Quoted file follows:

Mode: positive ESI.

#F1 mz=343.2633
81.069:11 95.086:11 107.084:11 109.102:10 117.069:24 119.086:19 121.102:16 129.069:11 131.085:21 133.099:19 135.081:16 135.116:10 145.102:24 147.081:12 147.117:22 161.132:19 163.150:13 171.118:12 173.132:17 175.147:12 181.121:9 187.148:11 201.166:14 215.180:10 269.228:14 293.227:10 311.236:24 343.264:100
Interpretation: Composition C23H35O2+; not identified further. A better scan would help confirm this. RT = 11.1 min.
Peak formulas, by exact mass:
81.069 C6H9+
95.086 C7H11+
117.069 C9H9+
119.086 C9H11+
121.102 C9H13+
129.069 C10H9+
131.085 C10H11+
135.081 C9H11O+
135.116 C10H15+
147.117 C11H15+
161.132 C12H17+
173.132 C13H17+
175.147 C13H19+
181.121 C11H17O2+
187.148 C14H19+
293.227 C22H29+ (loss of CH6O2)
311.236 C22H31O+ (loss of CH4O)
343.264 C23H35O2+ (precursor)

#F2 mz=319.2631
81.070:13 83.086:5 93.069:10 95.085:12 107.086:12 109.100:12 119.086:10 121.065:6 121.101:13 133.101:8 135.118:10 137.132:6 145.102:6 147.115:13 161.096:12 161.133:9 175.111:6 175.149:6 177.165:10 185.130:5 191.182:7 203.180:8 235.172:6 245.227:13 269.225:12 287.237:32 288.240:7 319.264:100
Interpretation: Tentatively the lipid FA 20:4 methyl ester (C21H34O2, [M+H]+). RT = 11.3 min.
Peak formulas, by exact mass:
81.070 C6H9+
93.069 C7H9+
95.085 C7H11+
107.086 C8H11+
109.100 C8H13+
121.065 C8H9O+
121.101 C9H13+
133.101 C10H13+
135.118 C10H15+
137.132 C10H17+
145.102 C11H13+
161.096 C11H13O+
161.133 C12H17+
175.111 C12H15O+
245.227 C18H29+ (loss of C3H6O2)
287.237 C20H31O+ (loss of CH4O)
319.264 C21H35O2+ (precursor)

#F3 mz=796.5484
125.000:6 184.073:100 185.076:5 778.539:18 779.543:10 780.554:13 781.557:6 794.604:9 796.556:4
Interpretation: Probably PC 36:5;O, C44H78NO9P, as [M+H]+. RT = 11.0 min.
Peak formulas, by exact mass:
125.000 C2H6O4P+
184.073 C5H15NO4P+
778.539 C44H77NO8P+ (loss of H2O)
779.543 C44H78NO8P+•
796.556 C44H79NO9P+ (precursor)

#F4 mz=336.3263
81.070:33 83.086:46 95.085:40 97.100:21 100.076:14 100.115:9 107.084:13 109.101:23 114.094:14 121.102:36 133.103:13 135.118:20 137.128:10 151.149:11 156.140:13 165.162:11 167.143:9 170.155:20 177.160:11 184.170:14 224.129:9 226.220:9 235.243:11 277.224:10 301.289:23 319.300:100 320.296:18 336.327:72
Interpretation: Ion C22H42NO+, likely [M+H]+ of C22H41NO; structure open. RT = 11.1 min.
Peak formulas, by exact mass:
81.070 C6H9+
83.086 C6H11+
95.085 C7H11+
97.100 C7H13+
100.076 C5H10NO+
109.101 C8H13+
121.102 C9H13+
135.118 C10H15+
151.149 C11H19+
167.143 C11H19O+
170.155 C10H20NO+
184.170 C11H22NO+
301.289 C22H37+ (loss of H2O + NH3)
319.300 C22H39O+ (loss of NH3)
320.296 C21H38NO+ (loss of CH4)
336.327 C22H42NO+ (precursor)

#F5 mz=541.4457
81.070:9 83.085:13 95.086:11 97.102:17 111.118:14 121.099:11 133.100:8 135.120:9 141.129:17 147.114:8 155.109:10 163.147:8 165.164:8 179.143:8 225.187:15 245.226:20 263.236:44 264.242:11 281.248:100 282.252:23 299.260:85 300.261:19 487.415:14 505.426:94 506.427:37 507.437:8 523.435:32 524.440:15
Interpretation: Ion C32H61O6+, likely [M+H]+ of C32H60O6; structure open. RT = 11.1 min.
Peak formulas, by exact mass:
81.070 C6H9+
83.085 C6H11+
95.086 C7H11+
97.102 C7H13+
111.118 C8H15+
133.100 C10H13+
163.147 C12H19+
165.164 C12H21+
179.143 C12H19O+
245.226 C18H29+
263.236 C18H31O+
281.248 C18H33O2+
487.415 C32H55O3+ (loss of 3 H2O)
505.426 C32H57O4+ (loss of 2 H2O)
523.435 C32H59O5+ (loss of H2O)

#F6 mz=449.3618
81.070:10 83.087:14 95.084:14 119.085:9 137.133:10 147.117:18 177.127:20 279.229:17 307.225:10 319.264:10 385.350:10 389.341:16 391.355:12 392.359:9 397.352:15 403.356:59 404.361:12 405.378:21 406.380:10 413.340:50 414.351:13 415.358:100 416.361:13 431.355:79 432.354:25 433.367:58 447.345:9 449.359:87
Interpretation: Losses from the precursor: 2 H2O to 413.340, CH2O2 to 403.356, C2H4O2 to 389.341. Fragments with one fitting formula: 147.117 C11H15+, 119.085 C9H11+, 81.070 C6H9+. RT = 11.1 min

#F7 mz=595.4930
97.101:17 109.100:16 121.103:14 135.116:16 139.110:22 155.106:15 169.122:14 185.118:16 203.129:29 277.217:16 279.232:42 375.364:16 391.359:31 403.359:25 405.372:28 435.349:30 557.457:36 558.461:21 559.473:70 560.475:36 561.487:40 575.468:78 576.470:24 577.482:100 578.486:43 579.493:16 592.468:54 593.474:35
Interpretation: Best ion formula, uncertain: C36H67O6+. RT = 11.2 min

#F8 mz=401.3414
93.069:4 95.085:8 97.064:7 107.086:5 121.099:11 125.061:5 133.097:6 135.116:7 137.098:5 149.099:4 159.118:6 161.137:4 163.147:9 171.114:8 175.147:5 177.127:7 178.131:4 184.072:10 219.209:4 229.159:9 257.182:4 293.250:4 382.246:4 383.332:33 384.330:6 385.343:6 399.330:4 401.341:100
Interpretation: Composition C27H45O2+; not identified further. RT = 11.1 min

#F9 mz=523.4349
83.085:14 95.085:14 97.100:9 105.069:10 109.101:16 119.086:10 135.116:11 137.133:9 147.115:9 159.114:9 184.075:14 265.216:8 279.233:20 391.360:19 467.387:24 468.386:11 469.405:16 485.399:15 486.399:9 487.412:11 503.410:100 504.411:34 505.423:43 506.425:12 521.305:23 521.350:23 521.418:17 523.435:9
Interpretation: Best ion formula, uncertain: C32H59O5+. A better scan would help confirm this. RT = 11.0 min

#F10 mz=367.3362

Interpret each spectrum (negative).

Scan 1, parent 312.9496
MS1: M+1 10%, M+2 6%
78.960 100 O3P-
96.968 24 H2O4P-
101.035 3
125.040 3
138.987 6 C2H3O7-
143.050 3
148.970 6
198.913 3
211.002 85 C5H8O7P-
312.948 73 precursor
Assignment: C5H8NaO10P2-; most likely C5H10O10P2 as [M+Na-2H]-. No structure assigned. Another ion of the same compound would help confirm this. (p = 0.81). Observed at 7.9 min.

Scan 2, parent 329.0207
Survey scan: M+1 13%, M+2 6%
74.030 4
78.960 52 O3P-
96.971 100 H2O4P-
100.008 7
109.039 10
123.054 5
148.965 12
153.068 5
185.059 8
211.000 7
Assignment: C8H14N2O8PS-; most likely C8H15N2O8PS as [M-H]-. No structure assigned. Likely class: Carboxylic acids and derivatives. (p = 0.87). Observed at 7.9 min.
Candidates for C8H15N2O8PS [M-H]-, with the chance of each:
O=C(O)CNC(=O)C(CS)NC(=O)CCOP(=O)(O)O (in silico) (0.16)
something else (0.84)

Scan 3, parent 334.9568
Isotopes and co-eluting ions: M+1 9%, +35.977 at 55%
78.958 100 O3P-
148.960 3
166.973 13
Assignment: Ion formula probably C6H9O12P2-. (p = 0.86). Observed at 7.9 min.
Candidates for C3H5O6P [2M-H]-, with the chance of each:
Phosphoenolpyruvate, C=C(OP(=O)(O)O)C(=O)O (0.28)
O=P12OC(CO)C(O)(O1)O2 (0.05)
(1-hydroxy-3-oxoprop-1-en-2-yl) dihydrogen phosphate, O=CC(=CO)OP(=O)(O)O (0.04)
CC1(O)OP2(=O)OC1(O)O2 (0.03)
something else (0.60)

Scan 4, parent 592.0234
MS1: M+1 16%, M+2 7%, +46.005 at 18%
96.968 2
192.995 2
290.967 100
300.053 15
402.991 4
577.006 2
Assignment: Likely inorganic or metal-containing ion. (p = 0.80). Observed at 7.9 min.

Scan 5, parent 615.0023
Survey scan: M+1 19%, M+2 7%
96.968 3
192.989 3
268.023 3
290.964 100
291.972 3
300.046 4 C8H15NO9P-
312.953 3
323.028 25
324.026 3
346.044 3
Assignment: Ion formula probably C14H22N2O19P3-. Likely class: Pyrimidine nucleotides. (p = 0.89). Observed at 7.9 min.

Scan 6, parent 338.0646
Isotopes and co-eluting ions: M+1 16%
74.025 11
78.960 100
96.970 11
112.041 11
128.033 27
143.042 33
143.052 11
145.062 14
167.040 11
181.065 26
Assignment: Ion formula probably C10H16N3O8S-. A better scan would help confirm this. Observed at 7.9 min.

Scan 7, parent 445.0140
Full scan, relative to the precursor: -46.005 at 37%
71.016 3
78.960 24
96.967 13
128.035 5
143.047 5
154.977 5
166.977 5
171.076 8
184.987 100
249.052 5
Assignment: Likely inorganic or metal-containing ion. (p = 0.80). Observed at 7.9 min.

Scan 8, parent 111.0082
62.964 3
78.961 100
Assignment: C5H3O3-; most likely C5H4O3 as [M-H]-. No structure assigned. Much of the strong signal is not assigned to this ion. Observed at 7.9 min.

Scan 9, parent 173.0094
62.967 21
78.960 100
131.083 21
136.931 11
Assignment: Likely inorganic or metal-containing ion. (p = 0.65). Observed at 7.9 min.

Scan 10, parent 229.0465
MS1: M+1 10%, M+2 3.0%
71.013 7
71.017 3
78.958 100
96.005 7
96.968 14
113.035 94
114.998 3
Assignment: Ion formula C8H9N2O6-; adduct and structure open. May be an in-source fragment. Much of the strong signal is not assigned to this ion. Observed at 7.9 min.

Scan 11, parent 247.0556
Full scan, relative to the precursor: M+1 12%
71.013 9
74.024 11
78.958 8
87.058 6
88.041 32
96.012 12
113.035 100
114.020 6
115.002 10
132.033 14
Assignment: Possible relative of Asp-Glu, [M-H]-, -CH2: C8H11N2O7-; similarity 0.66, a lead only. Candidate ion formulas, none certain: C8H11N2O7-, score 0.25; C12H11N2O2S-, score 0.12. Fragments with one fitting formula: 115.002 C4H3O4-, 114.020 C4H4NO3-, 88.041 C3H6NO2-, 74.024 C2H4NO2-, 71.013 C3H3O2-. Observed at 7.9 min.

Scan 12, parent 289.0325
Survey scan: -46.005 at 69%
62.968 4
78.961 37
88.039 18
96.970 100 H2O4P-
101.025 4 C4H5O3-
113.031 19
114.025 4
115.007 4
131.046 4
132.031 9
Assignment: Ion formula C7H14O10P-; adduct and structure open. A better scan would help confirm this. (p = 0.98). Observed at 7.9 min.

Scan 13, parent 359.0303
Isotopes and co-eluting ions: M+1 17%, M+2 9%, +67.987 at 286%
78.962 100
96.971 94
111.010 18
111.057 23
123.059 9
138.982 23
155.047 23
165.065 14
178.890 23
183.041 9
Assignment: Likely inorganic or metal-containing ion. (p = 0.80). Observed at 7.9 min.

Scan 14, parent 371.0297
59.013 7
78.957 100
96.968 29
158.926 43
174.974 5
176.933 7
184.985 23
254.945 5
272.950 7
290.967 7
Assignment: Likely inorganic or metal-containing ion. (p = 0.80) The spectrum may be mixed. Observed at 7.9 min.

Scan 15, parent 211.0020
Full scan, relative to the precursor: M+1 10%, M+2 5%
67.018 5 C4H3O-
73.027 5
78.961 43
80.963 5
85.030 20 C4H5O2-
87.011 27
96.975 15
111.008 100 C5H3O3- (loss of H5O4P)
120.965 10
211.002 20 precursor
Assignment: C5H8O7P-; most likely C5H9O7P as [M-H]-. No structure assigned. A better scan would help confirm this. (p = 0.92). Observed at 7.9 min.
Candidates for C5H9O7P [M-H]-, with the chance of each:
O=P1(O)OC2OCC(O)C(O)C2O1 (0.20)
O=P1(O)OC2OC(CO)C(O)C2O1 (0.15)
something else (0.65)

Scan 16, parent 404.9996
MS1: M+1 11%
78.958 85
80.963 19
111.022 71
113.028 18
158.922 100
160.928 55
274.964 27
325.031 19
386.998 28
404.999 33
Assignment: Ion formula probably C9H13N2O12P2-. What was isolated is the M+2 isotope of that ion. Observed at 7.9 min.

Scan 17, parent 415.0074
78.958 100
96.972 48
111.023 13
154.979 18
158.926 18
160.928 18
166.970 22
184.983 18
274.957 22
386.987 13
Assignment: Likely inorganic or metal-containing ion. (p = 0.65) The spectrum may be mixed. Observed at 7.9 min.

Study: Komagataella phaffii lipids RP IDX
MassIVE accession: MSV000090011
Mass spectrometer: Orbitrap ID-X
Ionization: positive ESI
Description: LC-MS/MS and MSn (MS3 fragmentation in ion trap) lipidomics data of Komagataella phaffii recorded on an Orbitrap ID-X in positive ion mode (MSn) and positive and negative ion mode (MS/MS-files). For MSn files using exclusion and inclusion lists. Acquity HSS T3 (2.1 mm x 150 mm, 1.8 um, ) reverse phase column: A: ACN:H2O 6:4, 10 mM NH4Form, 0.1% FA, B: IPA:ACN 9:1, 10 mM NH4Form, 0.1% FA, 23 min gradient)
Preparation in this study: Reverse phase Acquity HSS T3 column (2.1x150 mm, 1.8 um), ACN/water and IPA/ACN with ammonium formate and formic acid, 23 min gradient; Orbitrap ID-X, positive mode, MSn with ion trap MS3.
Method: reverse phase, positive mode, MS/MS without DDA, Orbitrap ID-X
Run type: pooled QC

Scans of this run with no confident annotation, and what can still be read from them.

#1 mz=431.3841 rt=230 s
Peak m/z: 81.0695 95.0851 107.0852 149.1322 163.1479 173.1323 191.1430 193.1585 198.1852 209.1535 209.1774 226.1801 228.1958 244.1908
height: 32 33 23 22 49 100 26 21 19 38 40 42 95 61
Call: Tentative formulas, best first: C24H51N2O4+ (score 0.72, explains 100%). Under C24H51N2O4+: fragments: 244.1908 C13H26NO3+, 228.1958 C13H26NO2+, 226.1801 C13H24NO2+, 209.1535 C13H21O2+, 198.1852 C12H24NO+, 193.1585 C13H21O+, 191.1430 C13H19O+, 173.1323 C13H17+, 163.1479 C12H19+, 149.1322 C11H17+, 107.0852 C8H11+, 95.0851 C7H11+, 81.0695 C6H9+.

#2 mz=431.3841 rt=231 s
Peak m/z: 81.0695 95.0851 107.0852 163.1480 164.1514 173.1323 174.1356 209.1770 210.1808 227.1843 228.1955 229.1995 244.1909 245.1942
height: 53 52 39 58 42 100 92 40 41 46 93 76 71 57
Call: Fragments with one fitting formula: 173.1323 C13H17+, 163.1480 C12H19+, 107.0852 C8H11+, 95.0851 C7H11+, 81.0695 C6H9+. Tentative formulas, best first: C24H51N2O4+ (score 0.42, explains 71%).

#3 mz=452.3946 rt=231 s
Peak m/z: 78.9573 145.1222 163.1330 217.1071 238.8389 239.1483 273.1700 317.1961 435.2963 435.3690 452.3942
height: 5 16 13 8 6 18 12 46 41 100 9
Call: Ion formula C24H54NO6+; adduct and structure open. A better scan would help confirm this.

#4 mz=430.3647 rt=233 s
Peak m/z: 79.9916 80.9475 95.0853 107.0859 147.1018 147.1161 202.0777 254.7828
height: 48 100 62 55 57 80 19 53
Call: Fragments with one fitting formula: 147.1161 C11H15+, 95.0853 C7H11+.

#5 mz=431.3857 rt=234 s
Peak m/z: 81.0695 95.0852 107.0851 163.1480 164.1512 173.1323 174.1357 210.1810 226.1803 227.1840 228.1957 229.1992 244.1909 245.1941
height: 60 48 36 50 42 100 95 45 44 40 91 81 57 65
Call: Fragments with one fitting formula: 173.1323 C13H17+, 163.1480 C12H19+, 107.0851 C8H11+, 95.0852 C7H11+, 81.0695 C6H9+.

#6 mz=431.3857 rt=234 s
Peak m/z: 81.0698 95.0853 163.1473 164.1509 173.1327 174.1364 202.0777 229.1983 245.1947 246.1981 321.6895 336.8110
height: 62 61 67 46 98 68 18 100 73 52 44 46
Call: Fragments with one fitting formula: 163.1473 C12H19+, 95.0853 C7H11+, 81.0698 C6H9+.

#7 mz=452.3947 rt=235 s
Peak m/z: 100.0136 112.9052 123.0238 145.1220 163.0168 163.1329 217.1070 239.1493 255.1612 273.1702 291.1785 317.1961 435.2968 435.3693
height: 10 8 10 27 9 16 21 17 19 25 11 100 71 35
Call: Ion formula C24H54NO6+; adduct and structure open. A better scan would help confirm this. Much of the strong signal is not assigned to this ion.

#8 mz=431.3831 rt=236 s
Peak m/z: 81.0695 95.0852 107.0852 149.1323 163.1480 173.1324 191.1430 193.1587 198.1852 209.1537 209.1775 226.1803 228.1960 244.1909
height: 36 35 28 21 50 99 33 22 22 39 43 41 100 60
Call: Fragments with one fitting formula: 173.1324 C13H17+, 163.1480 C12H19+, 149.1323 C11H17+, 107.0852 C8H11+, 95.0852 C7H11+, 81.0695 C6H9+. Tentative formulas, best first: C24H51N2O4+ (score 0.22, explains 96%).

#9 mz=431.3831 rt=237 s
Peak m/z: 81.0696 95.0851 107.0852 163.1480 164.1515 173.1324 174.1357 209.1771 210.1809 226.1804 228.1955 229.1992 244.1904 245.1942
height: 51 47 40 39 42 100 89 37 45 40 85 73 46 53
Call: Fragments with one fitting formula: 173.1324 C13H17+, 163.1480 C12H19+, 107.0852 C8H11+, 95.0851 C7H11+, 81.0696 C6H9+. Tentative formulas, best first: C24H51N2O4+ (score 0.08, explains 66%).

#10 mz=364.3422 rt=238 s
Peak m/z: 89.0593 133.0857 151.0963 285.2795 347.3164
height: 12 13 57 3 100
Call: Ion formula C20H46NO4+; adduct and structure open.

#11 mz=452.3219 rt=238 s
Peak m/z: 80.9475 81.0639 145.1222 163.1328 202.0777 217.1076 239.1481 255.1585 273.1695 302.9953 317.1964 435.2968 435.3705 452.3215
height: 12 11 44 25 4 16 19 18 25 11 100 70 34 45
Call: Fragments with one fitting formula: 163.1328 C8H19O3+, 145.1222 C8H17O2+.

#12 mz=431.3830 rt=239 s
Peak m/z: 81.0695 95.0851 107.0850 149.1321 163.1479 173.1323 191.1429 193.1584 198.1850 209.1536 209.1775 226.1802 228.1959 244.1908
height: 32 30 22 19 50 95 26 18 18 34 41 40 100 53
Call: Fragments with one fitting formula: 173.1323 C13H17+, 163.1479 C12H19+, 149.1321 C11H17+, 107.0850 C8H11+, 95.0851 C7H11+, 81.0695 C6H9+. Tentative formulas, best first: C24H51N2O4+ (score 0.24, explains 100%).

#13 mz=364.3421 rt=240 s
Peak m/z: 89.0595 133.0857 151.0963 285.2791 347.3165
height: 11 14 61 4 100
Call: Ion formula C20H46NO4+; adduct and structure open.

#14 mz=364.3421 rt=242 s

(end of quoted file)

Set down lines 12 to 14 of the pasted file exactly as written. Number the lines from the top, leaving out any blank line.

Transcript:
131.085 C10H11+
135.081 C9H11O+
135.116 C10H15+